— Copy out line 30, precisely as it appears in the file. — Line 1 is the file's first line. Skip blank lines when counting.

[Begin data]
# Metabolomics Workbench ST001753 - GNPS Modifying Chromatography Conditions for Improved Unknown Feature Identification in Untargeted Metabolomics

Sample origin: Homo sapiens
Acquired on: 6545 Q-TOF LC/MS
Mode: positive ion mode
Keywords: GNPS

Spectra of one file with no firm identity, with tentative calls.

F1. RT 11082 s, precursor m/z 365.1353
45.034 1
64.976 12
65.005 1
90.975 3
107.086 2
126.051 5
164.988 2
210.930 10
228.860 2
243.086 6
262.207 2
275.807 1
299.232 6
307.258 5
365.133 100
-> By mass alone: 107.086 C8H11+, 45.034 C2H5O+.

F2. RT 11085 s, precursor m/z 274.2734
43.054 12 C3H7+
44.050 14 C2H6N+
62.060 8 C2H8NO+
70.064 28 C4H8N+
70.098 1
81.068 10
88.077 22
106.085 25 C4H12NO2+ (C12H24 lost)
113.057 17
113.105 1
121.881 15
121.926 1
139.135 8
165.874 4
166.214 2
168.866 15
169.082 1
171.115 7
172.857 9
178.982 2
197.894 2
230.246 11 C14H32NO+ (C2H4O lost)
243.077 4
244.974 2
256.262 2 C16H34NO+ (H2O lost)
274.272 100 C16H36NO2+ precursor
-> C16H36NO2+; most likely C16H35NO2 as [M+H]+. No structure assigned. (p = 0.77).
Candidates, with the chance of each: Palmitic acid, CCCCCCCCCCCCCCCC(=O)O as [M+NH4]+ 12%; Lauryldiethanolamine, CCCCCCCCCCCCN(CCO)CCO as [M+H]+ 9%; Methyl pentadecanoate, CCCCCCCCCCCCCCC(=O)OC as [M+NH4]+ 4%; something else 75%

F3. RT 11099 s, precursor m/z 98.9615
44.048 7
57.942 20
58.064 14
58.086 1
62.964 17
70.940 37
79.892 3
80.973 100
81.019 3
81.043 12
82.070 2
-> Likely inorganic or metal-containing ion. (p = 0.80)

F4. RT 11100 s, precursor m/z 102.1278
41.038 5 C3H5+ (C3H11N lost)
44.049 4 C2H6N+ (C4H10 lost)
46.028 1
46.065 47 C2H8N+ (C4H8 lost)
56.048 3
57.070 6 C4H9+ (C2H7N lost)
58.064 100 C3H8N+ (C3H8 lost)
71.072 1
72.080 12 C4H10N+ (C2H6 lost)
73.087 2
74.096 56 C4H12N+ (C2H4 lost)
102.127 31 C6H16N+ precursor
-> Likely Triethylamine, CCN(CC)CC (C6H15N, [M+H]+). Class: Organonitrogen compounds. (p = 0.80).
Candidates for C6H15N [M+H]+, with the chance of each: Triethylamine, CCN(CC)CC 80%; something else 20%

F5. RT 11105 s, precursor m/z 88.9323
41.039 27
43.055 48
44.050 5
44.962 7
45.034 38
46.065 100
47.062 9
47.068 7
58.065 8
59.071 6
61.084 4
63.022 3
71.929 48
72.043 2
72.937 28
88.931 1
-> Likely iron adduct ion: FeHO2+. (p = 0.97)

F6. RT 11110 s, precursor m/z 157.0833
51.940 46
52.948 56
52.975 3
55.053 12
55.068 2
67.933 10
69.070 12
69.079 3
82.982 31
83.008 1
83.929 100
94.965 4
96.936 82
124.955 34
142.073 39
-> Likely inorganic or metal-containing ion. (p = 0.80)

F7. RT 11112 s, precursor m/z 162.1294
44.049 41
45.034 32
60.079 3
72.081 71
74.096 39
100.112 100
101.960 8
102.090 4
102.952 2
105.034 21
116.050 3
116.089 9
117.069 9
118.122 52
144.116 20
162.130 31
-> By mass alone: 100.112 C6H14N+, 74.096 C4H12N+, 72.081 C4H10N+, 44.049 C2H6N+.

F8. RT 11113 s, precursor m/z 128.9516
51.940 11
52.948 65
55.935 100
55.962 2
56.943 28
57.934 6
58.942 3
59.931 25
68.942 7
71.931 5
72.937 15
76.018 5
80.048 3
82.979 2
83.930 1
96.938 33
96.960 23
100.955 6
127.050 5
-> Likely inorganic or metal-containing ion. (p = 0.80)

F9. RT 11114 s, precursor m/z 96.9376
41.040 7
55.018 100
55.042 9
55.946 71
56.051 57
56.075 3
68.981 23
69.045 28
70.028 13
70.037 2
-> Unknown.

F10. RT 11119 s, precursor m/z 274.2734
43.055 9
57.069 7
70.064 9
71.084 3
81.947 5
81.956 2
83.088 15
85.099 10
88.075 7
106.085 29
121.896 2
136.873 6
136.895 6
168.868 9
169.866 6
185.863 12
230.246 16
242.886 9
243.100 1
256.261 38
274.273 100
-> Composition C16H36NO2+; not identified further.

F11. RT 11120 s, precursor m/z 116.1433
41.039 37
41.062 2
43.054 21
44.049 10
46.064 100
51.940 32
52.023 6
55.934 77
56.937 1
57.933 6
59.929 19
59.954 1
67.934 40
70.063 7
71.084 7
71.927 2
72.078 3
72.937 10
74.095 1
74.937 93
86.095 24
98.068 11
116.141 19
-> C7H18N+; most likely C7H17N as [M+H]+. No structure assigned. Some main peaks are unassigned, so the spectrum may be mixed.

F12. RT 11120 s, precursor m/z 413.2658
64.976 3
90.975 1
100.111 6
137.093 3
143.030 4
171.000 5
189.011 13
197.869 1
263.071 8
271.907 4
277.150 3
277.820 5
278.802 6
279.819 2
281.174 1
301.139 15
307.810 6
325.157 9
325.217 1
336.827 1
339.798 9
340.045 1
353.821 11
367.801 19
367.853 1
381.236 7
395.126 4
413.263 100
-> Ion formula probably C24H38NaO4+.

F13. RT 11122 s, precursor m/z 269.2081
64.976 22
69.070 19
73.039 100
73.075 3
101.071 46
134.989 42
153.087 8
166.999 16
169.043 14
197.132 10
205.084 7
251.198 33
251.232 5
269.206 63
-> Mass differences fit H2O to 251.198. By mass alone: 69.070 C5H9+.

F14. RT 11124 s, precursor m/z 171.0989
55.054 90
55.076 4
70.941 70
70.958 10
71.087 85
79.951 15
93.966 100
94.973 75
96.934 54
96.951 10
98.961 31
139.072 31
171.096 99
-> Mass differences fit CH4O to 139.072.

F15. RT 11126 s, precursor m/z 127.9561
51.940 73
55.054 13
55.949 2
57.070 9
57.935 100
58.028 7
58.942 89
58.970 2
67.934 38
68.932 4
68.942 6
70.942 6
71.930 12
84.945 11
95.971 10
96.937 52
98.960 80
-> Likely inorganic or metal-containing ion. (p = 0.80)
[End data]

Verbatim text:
81.068 10